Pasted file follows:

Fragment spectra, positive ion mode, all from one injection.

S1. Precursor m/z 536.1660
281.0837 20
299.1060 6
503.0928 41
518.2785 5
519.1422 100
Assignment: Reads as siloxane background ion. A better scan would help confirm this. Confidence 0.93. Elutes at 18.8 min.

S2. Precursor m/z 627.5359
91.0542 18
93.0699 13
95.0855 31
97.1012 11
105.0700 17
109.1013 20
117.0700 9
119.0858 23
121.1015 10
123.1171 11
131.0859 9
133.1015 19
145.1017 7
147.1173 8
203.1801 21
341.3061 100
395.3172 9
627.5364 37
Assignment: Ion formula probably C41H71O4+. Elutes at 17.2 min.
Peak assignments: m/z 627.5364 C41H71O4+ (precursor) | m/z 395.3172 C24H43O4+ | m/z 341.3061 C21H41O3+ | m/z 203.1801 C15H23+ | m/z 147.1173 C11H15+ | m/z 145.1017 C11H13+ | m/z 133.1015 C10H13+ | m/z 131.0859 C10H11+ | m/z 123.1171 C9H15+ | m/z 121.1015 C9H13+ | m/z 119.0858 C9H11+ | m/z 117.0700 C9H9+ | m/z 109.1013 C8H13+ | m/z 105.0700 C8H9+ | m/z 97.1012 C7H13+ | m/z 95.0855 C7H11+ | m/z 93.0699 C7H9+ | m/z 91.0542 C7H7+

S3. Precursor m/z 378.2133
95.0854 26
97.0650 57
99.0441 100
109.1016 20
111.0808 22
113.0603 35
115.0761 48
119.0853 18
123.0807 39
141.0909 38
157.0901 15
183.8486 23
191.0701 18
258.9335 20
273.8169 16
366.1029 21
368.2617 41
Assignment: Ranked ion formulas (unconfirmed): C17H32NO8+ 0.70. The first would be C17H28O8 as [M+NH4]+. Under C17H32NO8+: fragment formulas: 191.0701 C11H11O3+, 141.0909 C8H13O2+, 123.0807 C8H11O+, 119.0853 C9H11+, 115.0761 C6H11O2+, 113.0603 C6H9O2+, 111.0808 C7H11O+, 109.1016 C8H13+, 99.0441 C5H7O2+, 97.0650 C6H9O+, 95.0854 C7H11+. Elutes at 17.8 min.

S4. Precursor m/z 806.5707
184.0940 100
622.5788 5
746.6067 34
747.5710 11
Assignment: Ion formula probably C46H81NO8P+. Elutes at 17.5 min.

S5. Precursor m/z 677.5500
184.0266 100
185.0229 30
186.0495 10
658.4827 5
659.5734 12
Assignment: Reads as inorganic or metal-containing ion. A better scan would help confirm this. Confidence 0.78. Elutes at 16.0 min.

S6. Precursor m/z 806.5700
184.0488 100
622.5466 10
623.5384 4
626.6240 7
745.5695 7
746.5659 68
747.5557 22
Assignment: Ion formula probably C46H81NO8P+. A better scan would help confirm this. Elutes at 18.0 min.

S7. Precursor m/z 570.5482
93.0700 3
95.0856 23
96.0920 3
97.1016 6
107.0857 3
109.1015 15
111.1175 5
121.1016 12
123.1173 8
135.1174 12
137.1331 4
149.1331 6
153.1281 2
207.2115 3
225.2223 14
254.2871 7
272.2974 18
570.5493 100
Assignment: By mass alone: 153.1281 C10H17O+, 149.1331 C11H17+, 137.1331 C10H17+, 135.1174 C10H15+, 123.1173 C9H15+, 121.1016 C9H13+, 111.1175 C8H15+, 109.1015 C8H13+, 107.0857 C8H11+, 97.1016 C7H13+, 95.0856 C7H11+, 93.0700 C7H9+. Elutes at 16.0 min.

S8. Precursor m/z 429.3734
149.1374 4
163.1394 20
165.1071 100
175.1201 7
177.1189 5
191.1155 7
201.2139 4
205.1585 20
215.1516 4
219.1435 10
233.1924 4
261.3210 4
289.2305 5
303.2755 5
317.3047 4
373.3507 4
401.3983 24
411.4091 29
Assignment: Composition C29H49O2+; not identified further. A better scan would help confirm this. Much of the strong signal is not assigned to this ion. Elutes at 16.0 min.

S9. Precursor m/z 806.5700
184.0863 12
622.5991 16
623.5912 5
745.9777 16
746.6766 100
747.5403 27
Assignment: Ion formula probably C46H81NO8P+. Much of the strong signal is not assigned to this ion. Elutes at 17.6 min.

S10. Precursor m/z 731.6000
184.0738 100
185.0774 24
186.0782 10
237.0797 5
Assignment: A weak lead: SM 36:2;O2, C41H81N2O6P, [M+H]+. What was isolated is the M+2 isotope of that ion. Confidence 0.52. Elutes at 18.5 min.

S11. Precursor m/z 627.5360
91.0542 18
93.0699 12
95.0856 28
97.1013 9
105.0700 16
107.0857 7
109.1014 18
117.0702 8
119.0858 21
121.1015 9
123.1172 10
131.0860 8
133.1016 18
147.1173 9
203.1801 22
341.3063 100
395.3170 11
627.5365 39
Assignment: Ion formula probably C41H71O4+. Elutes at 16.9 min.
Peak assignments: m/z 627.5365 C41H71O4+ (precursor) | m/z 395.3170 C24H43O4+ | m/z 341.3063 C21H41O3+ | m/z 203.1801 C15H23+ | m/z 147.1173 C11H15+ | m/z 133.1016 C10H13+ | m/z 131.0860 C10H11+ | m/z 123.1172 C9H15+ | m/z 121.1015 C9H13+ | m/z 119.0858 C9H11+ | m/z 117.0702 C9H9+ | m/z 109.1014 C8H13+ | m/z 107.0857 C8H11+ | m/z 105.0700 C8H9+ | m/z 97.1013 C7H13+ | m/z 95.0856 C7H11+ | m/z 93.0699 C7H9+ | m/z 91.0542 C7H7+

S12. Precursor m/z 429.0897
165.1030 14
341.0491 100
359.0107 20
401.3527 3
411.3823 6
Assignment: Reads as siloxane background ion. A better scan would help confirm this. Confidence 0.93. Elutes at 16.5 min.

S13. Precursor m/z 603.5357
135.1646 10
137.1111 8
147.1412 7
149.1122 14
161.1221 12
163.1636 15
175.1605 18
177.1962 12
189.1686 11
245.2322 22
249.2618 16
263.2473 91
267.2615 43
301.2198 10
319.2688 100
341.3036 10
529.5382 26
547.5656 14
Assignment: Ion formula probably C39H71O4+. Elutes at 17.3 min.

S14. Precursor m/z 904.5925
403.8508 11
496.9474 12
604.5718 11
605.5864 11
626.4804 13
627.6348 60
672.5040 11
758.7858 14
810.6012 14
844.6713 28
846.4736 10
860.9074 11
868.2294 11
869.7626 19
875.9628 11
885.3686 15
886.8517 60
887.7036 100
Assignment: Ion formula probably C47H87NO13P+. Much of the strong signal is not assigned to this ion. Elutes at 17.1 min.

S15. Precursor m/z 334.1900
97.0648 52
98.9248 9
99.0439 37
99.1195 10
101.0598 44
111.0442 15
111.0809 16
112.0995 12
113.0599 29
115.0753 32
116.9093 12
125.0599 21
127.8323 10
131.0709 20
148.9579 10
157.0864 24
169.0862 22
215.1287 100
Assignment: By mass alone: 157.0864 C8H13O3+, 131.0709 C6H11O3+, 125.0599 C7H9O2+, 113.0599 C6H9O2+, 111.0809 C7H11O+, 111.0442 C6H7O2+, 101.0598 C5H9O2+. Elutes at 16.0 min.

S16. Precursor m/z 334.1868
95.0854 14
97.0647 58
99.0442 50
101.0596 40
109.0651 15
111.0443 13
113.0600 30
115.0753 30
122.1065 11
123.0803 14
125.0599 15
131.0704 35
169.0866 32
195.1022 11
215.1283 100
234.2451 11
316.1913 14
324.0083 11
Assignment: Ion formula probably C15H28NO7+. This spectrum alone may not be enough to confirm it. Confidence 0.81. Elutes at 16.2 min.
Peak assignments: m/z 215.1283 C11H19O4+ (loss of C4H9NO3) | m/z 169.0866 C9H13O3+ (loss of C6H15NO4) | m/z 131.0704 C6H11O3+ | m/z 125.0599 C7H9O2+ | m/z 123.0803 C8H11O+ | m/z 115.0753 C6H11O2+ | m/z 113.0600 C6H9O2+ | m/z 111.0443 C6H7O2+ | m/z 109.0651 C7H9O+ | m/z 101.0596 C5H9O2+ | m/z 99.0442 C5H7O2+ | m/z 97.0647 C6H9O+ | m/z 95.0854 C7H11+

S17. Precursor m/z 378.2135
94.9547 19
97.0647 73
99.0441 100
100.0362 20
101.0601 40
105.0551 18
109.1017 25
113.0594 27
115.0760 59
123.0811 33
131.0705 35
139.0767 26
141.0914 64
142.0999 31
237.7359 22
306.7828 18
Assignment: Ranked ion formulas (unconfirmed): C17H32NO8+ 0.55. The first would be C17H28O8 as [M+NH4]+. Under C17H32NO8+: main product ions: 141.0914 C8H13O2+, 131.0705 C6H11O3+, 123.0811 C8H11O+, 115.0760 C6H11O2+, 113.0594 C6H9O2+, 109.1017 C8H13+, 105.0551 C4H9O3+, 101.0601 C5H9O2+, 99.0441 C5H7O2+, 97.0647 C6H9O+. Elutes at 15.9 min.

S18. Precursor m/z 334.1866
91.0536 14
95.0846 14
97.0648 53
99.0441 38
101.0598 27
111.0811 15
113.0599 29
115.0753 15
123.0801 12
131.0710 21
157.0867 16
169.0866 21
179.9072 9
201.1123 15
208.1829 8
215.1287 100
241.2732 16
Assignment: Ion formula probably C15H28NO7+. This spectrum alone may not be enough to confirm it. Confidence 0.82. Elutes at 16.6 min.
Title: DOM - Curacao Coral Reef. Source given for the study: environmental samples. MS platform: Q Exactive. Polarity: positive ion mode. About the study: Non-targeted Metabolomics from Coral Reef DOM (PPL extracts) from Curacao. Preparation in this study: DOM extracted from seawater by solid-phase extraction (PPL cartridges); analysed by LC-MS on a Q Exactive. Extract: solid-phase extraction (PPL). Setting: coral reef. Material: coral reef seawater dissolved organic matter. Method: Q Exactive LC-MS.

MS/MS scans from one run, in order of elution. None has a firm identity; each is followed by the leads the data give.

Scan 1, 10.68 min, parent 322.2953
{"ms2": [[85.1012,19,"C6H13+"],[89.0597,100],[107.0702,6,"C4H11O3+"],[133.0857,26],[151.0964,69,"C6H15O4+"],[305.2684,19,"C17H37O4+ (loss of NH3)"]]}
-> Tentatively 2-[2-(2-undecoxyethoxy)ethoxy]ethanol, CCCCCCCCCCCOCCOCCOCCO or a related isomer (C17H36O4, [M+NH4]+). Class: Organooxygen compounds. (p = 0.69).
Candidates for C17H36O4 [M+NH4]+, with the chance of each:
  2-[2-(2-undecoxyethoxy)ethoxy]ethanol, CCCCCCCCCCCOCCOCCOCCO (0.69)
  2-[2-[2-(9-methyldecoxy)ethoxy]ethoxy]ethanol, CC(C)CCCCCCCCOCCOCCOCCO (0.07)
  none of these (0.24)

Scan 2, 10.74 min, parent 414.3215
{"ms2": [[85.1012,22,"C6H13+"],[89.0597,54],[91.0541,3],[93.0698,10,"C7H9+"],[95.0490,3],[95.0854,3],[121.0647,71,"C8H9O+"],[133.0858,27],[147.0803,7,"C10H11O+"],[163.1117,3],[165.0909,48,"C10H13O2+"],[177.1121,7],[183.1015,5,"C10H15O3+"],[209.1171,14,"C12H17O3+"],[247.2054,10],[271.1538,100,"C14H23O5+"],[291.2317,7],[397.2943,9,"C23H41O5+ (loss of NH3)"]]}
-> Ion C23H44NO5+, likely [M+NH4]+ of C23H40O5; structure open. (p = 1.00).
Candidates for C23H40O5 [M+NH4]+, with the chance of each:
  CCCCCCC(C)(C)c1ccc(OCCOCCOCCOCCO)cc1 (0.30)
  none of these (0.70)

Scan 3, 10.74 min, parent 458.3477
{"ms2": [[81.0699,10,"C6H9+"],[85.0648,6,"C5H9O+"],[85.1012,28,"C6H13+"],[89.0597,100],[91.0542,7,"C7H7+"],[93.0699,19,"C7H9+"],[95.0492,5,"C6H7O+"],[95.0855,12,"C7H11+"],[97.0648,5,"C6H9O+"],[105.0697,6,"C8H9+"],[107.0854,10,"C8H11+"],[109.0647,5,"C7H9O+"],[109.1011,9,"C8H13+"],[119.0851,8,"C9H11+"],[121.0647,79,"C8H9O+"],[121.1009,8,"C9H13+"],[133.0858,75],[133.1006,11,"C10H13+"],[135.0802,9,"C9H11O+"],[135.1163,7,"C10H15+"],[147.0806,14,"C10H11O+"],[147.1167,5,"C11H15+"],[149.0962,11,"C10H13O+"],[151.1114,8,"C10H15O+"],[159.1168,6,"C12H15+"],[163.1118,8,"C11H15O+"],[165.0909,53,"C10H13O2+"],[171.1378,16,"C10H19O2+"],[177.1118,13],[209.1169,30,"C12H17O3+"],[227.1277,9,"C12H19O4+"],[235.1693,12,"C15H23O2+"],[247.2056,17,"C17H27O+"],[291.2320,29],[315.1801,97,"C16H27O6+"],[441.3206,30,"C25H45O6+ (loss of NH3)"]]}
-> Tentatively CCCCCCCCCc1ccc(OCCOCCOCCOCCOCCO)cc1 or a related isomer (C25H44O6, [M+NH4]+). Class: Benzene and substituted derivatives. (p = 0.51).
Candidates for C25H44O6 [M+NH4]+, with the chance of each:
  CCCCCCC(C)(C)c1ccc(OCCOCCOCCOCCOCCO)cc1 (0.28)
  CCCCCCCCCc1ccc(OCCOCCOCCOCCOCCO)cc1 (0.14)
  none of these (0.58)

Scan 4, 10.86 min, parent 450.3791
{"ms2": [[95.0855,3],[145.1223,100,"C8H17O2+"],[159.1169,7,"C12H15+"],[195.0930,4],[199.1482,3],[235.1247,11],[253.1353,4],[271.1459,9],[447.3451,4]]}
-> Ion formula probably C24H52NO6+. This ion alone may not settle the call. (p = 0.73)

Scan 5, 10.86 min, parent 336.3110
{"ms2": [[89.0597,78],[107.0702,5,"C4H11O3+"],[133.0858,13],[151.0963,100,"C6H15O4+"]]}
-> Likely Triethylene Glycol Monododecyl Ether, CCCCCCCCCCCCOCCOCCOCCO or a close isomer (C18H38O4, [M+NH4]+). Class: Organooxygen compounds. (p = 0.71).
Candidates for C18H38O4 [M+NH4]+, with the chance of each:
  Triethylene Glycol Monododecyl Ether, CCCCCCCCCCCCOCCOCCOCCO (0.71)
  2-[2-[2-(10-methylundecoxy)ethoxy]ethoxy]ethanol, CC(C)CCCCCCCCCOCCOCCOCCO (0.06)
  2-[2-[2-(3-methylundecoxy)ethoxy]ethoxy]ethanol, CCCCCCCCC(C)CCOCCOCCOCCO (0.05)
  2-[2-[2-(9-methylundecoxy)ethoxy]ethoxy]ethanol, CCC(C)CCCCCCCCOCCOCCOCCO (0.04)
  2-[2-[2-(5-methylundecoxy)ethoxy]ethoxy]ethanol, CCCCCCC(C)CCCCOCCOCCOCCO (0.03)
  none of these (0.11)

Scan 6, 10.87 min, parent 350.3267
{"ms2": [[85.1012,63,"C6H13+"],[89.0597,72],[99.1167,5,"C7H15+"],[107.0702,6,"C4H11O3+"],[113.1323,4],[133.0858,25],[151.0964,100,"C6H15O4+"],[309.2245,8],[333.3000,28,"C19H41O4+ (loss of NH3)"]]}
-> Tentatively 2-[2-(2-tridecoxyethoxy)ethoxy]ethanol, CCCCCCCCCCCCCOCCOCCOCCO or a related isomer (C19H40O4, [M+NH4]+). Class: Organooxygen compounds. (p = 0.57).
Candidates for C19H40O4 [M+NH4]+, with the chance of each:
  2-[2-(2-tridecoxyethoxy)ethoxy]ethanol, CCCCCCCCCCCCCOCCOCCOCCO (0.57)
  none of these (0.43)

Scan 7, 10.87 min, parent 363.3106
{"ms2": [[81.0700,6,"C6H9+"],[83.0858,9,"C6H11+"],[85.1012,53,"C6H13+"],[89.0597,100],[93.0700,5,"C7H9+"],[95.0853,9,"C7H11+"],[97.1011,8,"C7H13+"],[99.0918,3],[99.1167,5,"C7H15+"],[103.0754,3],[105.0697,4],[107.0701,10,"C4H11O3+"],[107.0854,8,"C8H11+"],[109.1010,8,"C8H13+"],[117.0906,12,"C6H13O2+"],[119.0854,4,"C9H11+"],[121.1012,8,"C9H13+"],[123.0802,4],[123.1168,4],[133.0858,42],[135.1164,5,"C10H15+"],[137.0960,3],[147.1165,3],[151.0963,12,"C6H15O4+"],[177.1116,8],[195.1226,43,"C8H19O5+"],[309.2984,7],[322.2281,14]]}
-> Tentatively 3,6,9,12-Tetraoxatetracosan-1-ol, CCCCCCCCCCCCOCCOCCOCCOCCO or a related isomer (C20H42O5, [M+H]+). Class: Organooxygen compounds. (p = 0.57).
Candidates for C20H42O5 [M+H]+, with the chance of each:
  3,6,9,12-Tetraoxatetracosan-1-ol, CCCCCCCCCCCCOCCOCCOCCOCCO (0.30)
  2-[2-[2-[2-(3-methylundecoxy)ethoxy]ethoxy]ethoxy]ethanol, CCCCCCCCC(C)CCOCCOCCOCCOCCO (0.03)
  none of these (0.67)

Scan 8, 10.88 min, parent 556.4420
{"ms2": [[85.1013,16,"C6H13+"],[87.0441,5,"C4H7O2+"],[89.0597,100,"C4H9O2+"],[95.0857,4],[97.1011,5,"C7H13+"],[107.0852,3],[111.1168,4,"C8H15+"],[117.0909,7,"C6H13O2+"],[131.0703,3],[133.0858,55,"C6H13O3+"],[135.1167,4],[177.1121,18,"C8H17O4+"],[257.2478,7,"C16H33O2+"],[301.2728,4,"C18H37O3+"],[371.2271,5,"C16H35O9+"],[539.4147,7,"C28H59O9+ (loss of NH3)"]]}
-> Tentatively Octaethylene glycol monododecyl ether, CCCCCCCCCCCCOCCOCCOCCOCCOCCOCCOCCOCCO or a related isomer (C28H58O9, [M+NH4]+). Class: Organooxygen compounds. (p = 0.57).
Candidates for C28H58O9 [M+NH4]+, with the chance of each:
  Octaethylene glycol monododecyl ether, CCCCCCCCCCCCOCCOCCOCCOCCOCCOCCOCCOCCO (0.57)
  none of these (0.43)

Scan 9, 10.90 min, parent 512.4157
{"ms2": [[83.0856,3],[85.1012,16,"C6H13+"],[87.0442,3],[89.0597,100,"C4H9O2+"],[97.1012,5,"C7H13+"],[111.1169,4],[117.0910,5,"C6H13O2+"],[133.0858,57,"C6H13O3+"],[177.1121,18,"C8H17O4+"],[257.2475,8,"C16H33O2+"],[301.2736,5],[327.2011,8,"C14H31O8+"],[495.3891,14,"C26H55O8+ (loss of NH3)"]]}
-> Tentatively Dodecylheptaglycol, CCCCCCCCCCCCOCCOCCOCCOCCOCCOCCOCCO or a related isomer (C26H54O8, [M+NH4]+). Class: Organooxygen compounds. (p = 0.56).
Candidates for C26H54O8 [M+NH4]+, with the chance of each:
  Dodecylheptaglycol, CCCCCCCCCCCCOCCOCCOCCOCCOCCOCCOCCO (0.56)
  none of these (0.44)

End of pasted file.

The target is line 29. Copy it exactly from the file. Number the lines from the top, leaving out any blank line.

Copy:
Peak assignments: m/z 627.5364 C41H71O4+ (precursor) | m/z 395.3172 C24H43O4+ | m/z 341.3061 C21H41O3+ | m/z 203.1801 C15H23+ | m/z 147.1173 C11H15+ | m/z 145.1017 C11H13+ | m/z 133.1015 C10H13+ | m/z 131.0859 C10H11+ | m/z 123.1171 C9H15+ | m/z 121.1015 C9H13+ | m/z 119.0858 C9H11+ | m/z 117.0700 C9H9+ | m/z 109.1013 C8H13+ | m/z 105.0700 C8H9+ | m/z 97.1012 C7H13+ | m/z 95.0855 C7H11+ | m/z 93.0699 C7H9+ | m/z 91.0542 C7H7+